MOVIE REVIEW: My Week With Marilyn

My Week with Marilyn was based on a couple non-fiction book first published in the late 1990s. The Wife and I saw the film last Saturday at the Spectrum Theatre in Albany, NY.

In 1956, Sir Laurence Olivier (Kenneth Branagh) is directing and starring in the movie ‘The Prince and the Showgirl’ in London. He hires American film icon Marilyn Monroe (Michelle Williams) to costar with him. The 30-year-old MM, accompanied by new, third husband, the playwright Arthur Miller (Dougray Scott), is a sensation to the crowds in England. But artistic differences make the filming frustratingly slow for the director, and stressful for the actress. Marilyn befriends third assistant director, essentially gofer, 23 year-old Colin Clark (Eddie Redmayne) and he becomes one of the few people she trusts, and ultimately has the title experience.

Thinking of the slender Williams as the voluptuous Monroe was not something I would have considered, but she pulls it off, in no small part, based on an interview I read in EW, of getting The Walk. Interestingly, at the beginning and end of the movie, largely removed from the storyline, Monroe/Williams performs a couple songs, and she looks even more full-figured.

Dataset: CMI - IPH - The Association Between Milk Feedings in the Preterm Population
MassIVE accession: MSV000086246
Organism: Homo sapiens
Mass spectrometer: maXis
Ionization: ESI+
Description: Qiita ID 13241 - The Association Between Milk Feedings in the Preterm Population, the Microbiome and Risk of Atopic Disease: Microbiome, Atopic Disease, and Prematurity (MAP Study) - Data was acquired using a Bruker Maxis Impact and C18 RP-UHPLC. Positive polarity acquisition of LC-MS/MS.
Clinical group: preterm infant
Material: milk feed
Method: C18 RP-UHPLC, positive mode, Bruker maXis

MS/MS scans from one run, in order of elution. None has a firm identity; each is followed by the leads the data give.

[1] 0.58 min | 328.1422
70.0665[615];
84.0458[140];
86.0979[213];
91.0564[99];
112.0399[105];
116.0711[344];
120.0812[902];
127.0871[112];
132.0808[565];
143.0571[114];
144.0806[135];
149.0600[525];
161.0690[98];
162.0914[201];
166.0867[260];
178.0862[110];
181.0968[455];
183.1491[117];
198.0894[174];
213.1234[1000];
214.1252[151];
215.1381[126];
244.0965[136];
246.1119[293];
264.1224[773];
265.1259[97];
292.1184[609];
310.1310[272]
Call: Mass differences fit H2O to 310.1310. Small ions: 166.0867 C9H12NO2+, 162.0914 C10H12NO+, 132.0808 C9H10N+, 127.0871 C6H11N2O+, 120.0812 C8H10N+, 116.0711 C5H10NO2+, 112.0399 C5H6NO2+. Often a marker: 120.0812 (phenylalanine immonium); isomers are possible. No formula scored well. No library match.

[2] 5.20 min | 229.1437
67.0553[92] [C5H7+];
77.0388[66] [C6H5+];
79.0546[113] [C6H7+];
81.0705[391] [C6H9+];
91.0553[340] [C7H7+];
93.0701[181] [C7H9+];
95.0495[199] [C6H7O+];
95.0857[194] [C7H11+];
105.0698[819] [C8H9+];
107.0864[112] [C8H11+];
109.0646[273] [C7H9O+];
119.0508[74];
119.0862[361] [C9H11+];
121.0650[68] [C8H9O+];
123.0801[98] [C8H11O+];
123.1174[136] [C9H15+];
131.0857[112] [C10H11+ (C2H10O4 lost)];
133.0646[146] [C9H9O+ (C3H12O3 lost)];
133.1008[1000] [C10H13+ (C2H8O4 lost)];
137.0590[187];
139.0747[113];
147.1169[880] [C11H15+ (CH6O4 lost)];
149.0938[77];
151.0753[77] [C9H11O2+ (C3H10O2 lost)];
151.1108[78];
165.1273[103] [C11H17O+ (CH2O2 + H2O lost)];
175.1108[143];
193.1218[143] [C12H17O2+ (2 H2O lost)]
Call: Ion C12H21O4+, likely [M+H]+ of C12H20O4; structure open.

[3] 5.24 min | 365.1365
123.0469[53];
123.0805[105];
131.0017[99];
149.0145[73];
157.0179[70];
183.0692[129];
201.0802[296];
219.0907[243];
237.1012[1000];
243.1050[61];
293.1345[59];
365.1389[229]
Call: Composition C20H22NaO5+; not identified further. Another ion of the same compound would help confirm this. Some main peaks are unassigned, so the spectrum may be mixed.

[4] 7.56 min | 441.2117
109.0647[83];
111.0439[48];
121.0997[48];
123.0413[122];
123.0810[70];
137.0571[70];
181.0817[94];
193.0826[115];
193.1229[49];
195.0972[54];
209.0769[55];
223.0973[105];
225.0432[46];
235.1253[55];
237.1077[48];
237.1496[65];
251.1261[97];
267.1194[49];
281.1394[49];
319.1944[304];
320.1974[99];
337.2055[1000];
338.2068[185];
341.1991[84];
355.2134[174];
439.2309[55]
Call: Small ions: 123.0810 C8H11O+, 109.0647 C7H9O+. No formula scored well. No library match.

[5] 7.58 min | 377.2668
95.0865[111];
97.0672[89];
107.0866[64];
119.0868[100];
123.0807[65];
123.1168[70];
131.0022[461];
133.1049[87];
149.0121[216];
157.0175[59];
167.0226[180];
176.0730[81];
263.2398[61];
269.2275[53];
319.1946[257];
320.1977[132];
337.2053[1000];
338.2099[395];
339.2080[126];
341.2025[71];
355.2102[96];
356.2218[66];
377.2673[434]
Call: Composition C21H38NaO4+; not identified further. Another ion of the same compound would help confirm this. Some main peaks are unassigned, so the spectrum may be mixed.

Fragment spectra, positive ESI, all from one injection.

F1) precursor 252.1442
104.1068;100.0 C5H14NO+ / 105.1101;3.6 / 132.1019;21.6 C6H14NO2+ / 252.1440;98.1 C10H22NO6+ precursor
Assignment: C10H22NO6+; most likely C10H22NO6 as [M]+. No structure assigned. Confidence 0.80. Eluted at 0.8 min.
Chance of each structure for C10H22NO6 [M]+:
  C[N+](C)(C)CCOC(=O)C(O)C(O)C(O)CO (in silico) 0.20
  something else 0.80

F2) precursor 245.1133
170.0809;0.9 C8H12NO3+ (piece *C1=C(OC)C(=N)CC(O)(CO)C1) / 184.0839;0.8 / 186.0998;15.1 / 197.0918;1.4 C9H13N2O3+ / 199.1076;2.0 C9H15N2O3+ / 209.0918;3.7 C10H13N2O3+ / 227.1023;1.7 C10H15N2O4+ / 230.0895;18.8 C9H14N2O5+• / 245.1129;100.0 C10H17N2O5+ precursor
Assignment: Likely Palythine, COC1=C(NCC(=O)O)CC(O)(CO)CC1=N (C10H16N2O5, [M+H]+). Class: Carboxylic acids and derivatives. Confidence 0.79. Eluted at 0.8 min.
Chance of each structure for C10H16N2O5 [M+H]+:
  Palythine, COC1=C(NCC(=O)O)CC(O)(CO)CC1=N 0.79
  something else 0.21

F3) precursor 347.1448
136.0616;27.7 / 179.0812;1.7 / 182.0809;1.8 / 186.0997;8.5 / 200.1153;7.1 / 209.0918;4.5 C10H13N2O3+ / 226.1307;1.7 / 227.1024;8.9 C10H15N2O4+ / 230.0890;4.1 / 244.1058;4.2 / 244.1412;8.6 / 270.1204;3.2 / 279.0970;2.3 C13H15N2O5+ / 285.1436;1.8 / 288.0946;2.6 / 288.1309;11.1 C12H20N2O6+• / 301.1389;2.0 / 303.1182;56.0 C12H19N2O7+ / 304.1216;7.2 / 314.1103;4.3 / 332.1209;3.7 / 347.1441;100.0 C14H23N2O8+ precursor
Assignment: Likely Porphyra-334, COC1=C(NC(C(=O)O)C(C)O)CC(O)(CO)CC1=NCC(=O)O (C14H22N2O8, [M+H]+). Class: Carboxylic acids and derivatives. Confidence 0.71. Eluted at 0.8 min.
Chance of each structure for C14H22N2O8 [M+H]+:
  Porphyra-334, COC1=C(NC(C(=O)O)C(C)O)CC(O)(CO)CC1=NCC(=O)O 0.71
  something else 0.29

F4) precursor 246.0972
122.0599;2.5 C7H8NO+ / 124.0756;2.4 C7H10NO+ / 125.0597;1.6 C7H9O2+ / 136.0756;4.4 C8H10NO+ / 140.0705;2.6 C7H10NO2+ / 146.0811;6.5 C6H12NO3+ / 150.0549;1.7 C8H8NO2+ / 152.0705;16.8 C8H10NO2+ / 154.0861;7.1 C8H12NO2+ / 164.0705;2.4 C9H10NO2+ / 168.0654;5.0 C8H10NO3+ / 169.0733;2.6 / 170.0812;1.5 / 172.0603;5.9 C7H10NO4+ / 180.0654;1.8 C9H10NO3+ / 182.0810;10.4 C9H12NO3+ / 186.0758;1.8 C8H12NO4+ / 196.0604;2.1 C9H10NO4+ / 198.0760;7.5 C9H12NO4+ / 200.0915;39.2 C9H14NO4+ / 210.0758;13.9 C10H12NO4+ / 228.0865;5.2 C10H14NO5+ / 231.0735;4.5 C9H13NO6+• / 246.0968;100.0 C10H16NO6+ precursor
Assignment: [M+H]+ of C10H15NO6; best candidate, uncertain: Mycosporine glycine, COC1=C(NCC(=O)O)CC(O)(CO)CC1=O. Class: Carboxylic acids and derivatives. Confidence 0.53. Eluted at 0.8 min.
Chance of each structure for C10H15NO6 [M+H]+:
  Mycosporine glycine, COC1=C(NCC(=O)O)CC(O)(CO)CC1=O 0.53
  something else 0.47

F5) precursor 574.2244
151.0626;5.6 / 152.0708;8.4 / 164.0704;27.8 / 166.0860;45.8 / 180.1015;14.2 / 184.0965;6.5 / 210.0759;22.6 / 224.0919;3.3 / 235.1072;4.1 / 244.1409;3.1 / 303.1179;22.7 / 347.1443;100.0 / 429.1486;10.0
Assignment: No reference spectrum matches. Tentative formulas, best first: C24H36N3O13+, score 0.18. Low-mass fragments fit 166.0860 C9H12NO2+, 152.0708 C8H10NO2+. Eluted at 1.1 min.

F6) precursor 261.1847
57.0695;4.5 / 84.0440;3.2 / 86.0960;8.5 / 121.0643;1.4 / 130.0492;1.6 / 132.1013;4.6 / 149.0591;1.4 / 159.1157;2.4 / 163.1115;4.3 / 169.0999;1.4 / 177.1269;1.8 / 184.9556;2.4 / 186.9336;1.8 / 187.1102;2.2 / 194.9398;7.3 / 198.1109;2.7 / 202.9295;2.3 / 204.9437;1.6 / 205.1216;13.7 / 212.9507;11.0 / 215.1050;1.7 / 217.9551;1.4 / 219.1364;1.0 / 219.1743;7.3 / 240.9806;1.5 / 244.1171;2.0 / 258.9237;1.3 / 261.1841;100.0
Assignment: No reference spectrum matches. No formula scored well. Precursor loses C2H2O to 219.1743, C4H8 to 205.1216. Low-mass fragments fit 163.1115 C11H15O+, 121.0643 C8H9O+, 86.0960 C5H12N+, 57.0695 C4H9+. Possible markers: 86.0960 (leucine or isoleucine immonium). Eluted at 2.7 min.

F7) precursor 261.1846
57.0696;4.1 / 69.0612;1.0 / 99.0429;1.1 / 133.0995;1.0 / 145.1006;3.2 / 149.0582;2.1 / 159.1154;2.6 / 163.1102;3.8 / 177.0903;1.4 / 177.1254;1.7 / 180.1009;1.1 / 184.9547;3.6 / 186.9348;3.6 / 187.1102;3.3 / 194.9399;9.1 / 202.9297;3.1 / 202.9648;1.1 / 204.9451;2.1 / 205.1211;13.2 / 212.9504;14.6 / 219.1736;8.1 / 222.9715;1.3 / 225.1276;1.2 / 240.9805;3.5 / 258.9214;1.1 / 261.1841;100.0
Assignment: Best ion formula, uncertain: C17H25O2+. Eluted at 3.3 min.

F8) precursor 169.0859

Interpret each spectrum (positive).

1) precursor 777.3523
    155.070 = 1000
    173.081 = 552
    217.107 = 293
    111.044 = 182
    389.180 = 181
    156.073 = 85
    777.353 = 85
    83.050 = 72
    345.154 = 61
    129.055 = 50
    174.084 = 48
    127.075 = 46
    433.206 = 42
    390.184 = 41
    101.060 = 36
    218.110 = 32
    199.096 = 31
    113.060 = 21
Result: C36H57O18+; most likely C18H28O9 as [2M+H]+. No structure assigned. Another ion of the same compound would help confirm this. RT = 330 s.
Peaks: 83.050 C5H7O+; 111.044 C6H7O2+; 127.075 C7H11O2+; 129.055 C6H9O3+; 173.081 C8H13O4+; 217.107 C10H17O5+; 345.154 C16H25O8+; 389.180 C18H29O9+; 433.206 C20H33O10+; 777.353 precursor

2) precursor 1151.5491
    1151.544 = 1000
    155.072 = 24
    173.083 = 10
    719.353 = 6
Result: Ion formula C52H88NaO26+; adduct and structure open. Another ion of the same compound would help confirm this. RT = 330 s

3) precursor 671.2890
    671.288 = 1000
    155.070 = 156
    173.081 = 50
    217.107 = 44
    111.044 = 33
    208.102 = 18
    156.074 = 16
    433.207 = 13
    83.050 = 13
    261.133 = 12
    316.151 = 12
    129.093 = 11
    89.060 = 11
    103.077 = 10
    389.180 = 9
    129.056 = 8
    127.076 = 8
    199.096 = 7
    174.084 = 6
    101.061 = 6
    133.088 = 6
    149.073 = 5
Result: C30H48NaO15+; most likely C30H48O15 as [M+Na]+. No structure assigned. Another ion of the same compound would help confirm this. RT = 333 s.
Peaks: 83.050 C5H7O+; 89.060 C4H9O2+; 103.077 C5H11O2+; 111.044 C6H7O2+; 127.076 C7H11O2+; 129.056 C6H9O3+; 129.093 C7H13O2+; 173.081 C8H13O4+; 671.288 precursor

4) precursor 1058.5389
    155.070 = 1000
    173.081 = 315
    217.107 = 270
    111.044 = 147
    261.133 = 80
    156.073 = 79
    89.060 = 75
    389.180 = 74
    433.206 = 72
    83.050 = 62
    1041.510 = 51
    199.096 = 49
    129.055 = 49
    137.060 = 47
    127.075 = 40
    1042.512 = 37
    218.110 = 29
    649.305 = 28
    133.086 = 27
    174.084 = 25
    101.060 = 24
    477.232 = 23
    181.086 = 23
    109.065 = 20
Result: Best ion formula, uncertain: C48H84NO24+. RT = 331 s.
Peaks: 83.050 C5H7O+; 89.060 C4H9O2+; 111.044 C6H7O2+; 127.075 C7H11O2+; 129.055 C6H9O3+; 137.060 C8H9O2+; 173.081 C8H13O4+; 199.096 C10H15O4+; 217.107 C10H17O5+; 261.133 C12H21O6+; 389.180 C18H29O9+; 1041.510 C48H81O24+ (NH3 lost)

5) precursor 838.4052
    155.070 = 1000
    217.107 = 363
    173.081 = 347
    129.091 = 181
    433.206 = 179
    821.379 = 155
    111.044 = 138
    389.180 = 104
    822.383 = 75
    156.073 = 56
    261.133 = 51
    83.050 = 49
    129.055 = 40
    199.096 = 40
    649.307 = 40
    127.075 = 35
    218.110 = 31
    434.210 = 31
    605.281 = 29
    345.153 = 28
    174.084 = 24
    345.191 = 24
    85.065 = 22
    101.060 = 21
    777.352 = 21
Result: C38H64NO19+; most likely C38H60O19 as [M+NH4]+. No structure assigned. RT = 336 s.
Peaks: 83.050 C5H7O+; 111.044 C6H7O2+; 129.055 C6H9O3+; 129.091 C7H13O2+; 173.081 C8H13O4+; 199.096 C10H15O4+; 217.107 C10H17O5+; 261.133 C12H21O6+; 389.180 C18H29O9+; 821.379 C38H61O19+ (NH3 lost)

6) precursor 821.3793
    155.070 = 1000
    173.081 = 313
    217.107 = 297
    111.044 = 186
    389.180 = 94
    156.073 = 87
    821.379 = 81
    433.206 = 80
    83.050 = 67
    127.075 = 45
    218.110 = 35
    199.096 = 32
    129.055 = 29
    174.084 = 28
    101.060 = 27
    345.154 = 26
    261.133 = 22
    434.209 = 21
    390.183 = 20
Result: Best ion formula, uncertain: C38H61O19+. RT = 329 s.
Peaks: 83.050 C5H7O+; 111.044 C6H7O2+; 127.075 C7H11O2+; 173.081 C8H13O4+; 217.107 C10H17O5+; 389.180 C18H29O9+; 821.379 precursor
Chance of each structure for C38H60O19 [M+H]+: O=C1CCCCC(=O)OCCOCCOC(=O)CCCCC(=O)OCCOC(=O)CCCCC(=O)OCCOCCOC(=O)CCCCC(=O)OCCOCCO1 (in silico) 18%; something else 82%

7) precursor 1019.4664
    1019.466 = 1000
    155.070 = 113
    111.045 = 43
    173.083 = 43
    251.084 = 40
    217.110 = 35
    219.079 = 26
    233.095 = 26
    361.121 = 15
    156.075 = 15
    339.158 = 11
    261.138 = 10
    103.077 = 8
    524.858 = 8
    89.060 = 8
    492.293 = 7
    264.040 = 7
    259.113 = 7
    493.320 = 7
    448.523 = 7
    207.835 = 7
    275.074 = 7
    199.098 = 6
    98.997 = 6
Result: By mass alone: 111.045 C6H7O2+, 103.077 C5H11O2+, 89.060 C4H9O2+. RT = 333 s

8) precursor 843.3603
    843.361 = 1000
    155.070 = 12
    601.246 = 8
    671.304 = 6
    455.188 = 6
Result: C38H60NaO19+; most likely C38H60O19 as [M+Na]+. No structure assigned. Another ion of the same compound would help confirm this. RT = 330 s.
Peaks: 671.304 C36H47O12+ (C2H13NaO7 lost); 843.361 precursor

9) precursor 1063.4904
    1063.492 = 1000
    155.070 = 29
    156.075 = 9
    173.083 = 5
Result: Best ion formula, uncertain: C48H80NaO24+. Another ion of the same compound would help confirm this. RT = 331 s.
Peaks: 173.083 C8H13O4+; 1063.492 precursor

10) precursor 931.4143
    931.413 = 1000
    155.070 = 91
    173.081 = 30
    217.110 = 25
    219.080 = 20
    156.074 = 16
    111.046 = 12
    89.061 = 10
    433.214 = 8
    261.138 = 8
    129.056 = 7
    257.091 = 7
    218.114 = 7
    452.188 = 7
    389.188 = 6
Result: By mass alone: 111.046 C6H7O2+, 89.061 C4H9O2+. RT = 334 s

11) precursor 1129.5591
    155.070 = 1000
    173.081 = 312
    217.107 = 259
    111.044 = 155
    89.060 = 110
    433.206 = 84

This was a slight, but sweet story of an actress who was instinctively good at her craft, but wanted to get more skilled, but on her own terms. It was also clear that “Marilyn Monroe” was a role she played, which made her extremely popular, but also trapped her. I would be surprised if Michelle Williams was not Oscar nominated as Best Actress.

Kenneth Branagh may also get a Best Supporting Actor nod as the frustrated director. I was tickled by this casting since both Olivier and Branaugh starred in and directed movie adaptations of Henry V, the Shakespeare play, in 1944 and 1989, respectively.

My Weekend With Marilyn is a surprisingly sweet, even somewhat chaste film, given the subject matter. I enjoyed it.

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One thought on “MOVIE REVIEW: My Week With Marilyn

  1. People had a habit of looking at me as if I were some kind of mirror instead of a person. They didn’t see me, they saw their own lewd thoughts, then they white-masked themselves by calling me the lewd one.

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